Saturday, September 1, 2012

Games I Ran At Gencon Four: The One Ring

Sorry about the pause in updates there. Came back from Gen Con and had to pull overtime on the weekend both Saturday and Sunday and then some ten hour days in the last week as well, you know, end of the month push and all that. Thankfully I was still able to get into my regular Pathfinder game yesterday and because of a cold or allergies or something, decided to avoid the booze so am relatively sane this calm Saturday morning with no hangover.

Anyway, another game I ran at Gen Con was The One Ring. It's been out for a while and it's a great looking book with a fairly simple system that revolves around a target number and all sorts of other nifty bits. Cubicle 7 also had a new screen that came with some information on Lake Town, as well as a new adventure source book, all with the same format and art and style as the core book.

Despite having owned The One Ring for a while, I'd never run it before. While my friends all dig the movies and the original stories, they are all about the Pathfinder/3.0/3.5/OGL variants. So while I'd prepared myself to run, I was uncertain how things would actually roll out.

In my first two games, I had some fantastic players in terms of knowledge base. They really added to the game and helped move things forward. With their assistance I was able to kick up my rules mastery of the system very fast.

In the first game I ran, the players and I fumbled the first combat a little in terms of the stances and how they worked in terms of player going on group initiative and monsters going on their initiative. Some of this was due to my lack of actual play but by the end of the session it was under control. One of the players was such a rules guru that he had a few links for me, that of course I promptly lost, that had links to a massive twelve page index. Despite being a beautiful book, the One Ring's index is not one to make you go, "Ah, found it first try." It's a modest two pages so there was some page flipping during that all.


In this game, I didn't bring up the ability of traits to make automatic successes because I had completely forgotten about it and in their haste to play, apparently the rules guru always ran, they didn't actually take advantage of it themselves. But at the end of the game, I always ask for feedback either positive or negative and this one was one of the things brought up so I made a note of it.

In my second game, one of the players took a blank piece of paper and some prepainted minis he had and did a grid for the stances. Wow. That worked fantastic in terms of not only keeping the players in line for their initiative stances and their target numbers, but quickly and easily showing the players where they were in combat order and what they were committed to and made a great visual reference. I snagged that for my third game with no problems.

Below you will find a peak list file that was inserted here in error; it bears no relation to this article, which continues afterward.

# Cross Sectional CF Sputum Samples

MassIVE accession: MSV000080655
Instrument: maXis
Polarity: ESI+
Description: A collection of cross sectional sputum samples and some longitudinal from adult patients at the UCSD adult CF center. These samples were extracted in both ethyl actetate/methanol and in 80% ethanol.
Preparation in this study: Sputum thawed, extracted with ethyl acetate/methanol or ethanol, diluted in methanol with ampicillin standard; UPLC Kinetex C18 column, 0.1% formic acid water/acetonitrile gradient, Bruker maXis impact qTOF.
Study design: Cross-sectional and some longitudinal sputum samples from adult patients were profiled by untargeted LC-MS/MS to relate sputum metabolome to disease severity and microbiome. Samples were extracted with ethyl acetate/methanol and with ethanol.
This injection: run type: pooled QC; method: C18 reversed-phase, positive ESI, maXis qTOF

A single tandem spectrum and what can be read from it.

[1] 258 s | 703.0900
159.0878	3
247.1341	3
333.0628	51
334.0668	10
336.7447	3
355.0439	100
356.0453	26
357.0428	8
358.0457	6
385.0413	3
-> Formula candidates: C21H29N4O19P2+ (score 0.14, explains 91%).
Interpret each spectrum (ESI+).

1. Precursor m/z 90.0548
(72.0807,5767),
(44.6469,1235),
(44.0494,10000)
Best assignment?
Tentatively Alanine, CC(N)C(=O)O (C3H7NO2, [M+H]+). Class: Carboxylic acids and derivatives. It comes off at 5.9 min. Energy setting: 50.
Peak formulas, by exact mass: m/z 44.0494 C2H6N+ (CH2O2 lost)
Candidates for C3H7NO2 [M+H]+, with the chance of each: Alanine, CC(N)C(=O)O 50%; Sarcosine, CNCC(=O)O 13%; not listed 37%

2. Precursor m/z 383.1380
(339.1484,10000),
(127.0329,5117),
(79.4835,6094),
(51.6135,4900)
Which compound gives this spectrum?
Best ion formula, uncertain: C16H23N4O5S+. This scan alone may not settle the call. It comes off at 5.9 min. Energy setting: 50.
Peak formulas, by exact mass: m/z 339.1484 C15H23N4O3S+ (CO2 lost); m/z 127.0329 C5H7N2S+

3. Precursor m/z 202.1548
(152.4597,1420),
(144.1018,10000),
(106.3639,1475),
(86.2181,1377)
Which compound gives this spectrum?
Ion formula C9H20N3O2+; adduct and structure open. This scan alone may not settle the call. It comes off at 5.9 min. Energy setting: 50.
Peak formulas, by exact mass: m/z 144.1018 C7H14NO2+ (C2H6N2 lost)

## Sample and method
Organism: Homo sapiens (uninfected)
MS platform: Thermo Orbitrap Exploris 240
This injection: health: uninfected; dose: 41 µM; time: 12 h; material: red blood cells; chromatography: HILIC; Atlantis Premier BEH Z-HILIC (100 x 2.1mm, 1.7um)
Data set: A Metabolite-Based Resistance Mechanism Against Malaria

Traits still didn't get a use as I don't think the players were absolutely sure of what they were used for but I did try to go through their utility at the start of the session.

For my third game, one of the players, a dwarf, was always in the most aggressive stance and rarely got hit in return. The dice were kind to him, even as they were not kind to others.

This one traits came into their own for a few skill checks as we had several new players and I tried to make sure to point out when they could use them.

The 'problem' with a convention adventure was in full swing here though. The One Ring is a pretty rich game for home gaming where things are going to take a long time. For a convention game, there's really not a lot of fear of burning through your starting hope. There's no chance of getting blight. There are no cursed magic items. These limitations make the characters far more powerful then they would be in a home campaign because all of those things become 'real'. You might not necessarily have to conserve hope, but you're not going to be spending multiple points in multiple combats over the course of a single session.

Overall the experience for me got better and better but as it did, the adventure got shorter and shorter. The players were able to take advantage of my growing knowledge of how to run combat for example, and cut through those combats far quicker. One of the prebuilds for example, has a character with a spear that has a fairly low 'Edge' and that came up a lot and took out a lot of foes. The dwarf, as mentioned, took out a lot of foes in that third game. The more aggressive and lucky the players, the better off they were in terms of getting combat done quickly in most cases although a few did take a Wound here and there.

I'm looking forward to trying to get my players into this one again but since I'm a player in a Shackled City campaign using the Pathfinder rules and we'll still stuck in that first adventure, I think it will unfortunately be a while.